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tline3open  Unknown hallmarks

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Author Topic:   Unknown hallmarks
Eddie E
unregistered
iconnumber posted 02-09-2004 06:01 PM           Edit/Delete Message   Reply w/Quote
Hello:
I was hoping that someone would be able to assist in the identification of some hallmarks. I unfortunately don't have a camera that will take clear pictures so I will describe the hallmarks. Tablespoons fiddle and shell design approximately 8.5" in length. Five hallmarks as follows reading from left to right: lion walking to the right, Georgian duty head mark, letter "C", H&N (in rectangular punch), B.W (also in a rectangular punch). I thought possibly 19th C Canadian? Any help would be greatly appreciated.

Eddie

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swarter
Moderator

Posts: 2920
Registered: May 2003

iconnumber posted 02-10-2004 12:45 PM     Click Here to See the Profile for swarter     Edit/Delete Message   Reply w/Quote
This exact set of marks is shown in Belden for the New York firm of Hyde & Nevins (w. 1814-1819). They were retailers, so the B.W. mark is probably that of the maker, who was listed as unidentified in the book, but may have been Bernard Wenman (w. 1789 - 1835).

[This message has been edited by swarter (edited 02-10-2004).]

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Eddie E
unregistered
iconnumber posted 02-10-2004 08:31 PM           Edit/Delete Message   Reply w/Quote
Thanks for the identification and quick reply! One additional question which I forgot to add to the original text. The tablespoons weigh approximately 62 grams each. At this weight would you think them to be sterling or coin silver? I've not handled alot of coin silver but this does seem heavy for coin silver. Thoughts or insights?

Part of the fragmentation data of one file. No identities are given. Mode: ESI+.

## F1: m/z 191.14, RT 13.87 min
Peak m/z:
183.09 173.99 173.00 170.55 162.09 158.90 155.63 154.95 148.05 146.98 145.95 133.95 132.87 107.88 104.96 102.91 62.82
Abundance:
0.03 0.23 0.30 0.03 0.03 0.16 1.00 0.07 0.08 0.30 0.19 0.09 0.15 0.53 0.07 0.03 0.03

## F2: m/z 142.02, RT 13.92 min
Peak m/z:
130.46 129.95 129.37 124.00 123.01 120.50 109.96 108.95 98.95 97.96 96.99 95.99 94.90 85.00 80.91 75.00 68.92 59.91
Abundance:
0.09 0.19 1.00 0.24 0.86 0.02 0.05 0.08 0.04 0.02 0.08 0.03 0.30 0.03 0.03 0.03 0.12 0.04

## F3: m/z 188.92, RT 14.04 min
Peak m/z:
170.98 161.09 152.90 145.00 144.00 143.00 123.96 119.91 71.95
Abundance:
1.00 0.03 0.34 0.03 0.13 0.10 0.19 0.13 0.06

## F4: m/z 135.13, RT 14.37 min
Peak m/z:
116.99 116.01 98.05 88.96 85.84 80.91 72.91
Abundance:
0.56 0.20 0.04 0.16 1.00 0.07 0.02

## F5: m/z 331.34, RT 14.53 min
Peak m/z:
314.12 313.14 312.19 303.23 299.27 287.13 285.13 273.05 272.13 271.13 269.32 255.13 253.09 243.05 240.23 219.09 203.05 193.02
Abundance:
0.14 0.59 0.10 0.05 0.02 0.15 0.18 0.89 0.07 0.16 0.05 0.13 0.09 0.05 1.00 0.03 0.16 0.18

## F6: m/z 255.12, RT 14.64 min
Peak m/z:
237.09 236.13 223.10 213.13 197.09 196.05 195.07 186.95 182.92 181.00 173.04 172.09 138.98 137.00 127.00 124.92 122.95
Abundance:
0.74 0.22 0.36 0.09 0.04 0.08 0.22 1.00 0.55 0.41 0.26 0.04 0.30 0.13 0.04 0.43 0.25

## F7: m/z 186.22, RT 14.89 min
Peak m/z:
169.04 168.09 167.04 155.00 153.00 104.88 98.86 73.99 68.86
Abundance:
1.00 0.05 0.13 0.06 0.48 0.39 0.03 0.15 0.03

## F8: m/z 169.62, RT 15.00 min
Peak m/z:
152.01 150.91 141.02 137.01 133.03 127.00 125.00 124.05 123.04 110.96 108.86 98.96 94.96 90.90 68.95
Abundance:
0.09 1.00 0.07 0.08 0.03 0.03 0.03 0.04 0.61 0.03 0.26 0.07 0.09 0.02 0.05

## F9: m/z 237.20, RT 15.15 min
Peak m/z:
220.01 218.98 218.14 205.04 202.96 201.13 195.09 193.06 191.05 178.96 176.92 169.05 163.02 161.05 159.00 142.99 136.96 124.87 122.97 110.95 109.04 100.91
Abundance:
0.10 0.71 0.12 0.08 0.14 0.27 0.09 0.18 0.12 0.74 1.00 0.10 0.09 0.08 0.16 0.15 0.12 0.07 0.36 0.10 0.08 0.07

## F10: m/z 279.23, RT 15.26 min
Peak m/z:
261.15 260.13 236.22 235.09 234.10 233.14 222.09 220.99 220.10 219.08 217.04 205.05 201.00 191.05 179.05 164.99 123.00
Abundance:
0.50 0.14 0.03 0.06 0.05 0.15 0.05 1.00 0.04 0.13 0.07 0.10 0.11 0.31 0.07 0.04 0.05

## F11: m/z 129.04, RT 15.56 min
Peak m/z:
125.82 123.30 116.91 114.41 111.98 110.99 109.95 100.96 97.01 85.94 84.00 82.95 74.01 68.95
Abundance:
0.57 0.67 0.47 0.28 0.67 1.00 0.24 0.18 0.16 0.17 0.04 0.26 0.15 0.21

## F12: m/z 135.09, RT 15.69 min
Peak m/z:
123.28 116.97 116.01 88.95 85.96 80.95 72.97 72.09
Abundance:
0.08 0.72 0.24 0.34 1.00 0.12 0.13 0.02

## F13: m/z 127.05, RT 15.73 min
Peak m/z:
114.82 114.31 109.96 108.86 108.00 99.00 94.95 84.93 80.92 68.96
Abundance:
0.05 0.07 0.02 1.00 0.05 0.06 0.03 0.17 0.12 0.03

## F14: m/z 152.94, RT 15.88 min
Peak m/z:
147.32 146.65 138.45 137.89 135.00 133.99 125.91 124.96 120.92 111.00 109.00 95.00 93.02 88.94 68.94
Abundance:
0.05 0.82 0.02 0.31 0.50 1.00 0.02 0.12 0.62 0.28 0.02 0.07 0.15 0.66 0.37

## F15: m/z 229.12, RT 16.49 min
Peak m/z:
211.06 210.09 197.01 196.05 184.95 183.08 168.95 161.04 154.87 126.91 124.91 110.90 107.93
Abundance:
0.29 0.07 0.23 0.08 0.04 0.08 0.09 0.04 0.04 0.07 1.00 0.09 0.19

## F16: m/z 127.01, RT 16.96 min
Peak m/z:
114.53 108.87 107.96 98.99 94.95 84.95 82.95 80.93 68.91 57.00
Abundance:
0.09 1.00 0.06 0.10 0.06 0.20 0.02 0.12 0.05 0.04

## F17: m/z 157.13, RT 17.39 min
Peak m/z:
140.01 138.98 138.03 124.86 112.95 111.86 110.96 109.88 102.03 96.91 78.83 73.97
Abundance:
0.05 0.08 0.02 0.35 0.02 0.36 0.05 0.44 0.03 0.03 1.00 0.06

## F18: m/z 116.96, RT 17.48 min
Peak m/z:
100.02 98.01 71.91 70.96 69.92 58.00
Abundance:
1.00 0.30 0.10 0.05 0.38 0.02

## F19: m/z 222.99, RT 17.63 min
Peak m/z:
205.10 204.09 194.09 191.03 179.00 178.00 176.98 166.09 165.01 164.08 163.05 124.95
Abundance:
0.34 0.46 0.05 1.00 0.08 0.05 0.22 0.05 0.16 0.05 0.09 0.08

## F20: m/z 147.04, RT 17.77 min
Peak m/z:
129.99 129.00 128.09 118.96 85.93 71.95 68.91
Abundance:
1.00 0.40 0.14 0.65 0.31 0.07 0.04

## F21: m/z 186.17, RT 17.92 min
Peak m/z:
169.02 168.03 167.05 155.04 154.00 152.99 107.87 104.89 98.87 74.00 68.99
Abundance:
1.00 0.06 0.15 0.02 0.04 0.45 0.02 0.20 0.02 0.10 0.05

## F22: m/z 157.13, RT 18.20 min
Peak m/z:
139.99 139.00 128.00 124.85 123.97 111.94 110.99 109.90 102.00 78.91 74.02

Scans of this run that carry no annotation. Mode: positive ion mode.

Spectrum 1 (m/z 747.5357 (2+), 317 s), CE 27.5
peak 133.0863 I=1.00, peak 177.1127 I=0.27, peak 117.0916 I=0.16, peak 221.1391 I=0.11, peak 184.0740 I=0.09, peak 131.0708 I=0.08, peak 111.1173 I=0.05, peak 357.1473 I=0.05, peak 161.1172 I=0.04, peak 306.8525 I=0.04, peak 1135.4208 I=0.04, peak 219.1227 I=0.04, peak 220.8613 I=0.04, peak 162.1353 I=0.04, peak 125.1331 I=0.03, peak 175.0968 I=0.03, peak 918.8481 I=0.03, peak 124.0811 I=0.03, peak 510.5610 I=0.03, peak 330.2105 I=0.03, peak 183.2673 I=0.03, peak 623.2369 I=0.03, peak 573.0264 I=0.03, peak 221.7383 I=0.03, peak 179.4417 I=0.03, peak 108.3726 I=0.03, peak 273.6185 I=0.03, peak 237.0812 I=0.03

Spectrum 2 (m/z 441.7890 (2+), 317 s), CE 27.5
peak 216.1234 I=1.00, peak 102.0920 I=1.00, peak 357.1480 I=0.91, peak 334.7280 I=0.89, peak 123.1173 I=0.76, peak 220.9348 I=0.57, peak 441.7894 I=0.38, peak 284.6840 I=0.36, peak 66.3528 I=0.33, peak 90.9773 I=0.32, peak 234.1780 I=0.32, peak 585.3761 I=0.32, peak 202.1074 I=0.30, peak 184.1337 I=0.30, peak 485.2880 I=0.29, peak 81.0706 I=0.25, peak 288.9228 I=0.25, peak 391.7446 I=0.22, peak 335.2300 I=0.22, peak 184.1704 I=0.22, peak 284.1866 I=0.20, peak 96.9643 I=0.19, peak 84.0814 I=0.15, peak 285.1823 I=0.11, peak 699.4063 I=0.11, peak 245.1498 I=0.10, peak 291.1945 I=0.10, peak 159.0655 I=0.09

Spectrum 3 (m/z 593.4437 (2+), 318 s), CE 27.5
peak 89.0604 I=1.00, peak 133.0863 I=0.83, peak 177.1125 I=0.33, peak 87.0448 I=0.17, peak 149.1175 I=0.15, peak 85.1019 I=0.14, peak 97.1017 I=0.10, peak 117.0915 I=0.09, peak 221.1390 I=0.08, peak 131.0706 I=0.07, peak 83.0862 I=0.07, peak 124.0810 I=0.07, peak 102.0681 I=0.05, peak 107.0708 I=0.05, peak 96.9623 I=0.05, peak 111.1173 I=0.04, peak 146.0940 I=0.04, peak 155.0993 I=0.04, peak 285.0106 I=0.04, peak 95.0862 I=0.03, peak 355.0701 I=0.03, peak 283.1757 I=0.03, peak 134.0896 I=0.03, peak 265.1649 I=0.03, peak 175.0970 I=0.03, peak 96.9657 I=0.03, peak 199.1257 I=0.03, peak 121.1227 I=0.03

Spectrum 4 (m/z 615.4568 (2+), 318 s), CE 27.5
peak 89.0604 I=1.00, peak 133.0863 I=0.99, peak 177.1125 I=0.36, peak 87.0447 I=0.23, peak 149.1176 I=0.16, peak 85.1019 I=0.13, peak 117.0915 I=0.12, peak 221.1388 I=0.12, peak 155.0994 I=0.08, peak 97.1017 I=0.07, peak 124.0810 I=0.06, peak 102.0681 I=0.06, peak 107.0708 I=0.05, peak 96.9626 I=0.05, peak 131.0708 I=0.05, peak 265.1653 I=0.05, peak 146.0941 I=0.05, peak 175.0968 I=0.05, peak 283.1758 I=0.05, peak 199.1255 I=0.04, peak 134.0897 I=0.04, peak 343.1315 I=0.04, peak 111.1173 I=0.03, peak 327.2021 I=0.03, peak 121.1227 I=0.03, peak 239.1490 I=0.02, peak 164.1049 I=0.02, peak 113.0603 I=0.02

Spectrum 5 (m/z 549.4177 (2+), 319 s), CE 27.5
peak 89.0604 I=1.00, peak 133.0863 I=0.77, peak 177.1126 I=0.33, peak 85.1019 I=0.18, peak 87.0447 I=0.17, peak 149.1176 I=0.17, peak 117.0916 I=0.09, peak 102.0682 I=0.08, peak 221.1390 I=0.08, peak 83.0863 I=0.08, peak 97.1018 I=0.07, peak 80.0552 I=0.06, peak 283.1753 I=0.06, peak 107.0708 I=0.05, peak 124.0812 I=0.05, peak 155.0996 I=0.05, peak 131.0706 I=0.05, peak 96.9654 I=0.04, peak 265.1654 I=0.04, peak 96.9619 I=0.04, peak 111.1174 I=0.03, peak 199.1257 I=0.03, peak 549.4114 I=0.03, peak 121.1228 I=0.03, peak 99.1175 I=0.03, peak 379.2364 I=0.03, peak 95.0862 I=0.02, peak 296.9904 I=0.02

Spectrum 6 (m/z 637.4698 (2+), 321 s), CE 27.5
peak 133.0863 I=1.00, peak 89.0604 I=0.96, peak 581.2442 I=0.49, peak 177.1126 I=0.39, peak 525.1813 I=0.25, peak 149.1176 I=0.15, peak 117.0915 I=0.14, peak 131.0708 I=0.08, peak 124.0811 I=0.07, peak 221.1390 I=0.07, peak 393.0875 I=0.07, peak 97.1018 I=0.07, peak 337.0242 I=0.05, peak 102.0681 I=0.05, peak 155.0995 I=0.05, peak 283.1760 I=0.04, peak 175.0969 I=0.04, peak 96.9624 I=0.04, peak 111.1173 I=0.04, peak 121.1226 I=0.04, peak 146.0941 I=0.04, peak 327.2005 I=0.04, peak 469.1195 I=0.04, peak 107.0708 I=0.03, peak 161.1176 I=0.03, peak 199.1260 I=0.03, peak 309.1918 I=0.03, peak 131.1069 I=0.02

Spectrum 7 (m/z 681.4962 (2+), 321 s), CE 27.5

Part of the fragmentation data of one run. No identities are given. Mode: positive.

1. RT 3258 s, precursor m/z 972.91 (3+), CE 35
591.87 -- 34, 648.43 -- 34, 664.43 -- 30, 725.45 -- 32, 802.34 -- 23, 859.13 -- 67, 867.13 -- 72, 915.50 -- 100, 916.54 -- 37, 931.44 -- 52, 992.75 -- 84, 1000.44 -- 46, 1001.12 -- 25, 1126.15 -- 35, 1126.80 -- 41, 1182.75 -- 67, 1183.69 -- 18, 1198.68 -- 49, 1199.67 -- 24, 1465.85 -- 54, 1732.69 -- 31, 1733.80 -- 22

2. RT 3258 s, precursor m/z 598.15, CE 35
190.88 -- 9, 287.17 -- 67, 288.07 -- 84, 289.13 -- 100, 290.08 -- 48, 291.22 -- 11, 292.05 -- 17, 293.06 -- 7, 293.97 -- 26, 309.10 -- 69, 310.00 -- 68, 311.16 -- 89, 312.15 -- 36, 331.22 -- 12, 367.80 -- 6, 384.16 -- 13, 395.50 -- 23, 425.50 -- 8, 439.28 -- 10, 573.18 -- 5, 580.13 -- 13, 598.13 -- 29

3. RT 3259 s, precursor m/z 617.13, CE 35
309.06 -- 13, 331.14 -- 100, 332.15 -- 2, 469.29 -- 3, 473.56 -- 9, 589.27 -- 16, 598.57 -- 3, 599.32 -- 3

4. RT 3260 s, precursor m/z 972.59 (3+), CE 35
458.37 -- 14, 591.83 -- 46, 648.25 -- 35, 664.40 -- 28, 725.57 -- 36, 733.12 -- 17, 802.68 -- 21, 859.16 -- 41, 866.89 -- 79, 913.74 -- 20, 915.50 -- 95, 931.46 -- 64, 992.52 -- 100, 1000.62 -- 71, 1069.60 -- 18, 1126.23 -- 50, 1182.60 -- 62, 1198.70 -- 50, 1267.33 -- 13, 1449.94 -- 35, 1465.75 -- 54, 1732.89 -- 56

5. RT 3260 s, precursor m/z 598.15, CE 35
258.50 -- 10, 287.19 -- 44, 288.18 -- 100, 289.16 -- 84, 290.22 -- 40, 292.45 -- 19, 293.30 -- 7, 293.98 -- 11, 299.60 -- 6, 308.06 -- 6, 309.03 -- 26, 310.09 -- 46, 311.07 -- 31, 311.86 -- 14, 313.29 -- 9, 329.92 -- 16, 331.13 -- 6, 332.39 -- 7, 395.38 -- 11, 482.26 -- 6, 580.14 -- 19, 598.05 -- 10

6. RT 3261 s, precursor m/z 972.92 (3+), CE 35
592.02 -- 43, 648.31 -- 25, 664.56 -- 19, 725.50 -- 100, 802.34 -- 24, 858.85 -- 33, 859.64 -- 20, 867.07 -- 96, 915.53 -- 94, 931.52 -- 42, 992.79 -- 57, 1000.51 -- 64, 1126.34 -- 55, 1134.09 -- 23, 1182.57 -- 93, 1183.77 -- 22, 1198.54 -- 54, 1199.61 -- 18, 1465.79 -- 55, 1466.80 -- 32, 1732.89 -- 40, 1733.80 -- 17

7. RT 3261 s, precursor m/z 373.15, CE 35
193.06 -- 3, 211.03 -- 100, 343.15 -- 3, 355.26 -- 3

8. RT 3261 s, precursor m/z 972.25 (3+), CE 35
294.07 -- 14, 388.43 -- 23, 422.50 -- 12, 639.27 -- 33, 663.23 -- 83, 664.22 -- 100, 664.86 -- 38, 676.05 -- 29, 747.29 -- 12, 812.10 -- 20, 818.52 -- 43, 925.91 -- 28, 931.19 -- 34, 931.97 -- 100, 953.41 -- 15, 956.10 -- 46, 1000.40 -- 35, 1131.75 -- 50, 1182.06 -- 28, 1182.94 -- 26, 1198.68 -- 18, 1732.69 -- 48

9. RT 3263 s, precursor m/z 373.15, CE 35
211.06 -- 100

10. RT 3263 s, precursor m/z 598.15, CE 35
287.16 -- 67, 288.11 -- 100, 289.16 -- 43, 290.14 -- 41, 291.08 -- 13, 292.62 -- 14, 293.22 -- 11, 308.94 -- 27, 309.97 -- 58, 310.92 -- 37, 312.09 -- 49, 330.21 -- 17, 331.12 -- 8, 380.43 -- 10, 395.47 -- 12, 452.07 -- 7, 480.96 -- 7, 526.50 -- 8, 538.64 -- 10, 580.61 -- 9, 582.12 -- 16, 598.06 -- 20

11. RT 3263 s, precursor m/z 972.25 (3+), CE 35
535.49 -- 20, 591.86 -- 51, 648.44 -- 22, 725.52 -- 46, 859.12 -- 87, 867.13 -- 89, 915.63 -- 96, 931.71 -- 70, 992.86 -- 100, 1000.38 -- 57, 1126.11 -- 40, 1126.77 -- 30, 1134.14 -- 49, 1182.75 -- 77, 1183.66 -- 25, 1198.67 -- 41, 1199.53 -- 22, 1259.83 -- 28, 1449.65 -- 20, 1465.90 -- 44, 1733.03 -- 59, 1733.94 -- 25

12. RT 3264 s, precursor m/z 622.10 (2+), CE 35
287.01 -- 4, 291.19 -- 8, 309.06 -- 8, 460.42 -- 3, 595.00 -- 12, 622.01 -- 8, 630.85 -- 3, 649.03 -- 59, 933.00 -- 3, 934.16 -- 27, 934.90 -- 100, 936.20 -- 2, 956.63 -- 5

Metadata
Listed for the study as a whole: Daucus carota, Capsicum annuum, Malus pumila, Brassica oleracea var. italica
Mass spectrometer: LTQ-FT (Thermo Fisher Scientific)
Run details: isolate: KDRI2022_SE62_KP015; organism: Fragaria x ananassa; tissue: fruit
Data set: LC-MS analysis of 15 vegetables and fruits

Thanks,
Eddie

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FredZ

Posts: 1069
Registered: Jun 99

iconnumber posted 02-10-2004 08:54 PM     Click Here to See the Profile for FredZ     Edit/Delete Message   Reply w/Quote
Weight is a poor indicator that the metal used in making an object is coin or sterling. Two identical spoons made of each alloy would show no noticeable difference in weight. I have a spoon made by Jonathan Otis that is massive and every bit as heavy as any English Sterling spoon of the same period.
The lighter weight coin silver spoons of some of the mid 19th century were a matter of economy, competition, and frugality by the maker and the client requesting the spoons. The alloy should not be a concern when collecting early American silver or even any early silver. The craftsmanship and rarity are qualities I search for. Condition is of great importance as well.

Fred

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